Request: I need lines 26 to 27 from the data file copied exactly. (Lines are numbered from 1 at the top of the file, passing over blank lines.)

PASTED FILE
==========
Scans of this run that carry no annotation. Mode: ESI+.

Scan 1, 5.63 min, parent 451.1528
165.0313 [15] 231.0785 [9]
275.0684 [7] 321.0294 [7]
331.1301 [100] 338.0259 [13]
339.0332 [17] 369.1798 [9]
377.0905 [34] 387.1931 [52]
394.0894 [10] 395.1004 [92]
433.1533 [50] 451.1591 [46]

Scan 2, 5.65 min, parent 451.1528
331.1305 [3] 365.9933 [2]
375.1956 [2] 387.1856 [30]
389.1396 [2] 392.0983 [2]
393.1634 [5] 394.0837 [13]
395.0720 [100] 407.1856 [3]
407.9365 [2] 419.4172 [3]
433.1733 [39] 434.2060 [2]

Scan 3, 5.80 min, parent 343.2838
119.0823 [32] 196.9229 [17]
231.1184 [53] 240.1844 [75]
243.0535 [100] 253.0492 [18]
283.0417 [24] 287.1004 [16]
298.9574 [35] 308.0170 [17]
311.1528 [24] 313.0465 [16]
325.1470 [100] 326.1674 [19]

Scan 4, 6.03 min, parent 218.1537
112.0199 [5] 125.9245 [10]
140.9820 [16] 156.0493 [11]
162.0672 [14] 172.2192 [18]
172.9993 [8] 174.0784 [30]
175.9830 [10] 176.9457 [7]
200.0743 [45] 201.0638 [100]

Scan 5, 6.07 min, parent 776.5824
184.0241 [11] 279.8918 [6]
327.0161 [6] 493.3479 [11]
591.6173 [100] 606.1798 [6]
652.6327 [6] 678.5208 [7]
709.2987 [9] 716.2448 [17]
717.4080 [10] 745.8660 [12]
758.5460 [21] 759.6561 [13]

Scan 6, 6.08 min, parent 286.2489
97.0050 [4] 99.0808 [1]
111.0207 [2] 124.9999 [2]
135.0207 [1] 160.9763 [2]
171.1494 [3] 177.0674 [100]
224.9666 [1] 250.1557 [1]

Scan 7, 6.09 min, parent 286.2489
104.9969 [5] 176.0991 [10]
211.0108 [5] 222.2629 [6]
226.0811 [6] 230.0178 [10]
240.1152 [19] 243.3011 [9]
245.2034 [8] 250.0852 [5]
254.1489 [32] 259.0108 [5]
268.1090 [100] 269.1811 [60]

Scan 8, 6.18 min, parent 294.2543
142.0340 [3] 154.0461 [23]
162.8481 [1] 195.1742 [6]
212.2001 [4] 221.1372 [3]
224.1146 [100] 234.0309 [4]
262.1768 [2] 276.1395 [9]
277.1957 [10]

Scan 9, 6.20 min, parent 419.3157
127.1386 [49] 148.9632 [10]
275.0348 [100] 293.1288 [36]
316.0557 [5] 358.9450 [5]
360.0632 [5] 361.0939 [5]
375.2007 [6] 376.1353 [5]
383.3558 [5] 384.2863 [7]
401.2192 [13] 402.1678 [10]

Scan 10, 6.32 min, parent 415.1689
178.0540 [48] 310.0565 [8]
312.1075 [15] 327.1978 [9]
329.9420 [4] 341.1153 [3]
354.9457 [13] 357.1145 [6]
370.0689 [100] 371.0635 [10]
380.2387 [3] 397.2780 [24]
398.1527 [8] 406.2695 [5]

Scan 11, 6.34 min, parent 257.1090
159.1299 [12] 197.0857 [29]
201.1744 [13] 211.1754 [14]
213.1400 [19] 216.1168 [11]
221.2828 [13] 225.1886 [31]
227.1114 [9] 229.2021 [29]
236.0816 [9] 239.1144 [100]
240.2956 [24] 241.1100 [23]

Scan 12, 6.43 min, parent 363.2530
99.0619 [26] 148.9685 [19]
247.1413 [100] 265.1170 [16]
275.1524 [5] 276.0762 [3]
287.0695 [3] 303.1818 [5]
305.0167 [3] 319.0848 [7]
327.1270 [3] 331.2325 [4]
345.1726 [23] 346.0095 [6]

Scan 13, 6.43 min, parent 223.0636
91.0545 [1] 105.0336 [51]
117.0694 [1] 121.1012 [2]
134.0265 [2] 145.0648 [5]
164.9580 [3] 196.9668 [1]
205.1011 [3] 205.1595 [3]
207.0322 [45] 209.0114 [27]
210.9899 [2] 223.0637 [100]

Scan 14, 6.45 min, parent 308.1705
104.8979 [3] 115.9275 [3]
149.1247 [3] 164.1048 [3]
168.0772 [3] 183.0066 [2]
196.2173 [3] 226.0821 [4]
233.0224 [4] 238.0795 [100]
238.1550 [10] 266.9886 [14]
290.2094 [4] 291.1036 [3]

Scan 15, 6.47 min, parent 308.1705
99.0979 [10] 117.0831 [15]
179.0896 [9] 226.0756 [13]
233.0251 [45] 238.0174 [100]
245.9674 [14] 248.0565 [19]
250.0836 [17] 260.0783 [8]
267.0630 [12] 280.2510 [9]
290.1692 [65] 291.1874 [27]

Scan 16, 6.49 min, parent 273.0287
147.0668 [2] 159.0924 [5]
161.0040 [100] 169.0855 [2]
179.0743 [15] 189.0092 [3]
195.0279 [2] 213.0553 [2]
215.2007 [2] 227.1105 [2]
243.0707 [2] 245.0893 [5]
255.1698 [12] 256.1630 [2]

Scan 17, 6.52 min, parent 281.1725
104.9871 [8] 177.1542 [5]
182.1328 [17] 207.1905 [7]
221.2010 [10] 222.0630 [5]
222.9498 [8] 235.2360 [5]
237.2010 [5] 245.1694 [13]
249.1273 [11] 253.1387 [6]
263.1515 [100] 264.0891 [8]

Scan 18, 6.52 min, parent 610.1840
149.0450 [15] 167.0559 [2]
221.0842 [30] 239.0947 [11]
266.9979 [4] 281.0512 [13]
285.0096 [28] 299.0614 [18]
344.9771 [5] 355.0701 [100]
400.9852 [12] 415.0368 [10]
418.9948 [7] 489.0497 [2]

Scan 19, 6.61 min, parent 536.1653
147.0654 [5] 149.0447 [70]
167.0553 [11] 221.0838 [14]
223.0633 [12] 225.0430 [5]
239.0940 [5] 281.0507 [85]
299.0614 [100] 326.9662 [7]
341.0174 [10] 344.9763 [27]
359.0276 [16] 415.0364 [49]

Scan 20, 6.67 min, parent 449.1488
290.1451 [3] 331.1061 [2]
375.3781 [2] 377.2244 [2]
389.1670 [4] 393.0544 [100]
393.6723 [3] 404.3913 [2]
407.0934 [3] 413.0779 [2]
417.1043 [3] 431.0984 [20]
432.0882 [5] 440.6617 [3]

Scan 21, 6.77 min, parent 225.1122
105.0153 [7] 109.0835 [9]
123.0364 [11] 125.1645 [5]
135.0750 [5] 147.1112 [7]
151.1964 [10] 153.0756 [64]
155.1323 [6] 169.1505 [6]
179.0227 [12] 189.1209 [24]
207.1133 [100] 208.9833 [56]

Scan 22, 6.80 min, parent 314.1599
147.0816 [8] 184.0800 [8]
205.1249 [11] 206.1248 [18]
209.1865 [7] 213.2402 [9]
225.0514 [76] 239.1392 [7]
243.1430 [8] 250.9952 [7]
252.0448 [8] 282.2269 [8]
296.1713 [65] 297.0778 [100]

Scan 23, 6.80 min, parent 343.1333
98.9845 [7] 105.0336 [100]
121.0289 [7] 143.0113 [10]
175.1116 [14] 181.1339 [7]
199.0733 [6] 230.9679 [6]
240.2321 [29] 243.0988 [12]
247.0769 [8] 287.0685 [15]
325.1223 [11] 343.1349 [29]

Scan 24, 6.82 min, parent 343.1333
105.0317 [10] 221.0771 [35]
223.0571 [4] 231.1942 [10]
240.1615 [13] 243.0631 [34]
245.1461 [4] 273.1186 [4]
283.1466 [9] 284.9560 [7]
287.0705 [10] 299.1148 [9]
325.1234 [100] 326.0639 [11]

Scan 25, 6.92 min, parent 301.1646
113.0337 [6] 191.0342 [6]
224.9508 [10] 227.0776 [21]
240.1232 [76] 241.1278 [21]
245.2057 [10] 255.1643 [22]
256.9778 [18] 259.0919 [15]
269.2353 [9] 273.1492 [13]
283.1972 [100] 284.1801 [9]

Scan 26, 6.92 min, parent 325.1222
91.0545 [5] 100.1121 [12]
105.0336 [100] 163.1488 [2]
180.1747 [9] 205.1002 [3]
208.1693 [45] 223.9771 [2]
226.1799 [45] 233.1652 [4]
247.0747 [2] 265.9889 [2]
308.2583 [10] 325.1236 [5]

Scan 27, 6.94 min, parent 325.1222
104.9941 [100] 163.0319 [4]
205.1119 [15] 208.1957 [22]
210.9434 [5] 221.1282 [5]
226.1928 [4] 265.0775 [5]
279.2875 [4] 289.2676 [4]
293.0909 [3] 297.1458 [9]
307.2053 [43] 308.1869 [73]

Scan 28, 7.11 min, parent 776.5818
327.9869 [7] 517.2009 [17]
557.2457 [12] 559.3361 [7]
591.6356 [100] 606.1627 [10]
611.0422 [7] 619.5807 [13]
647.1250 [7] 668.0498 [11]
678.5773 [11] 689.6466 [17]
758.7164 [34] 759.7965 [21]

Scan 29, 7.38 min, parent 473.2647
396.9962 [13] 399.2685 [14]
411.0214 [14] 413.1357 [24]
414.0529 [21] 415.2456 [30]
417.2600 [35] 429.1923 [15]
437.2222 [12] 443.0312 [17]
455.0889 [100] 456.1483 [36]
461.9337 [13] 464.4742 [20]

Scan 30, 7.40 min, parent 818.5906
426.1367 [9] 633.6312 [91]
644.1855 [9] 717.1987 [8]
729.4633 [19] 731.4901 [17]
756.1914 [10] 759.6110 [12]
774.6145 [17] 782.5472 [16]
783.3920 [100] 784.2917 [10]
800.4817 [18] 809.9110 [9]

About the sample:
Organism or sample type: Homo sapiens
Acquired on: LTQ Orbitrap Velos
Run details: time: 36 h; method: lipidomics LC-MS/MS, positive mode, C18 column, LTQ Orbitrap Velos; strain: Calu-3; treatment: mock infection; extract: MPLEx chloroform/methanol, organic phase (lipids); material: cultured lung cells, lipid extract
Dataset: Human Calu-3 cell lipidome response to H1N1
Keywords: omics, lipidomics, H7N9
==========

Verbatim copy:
Scan 4, 6.03 min, parent 218.1537
112.0199 [5] 125.9245 [10]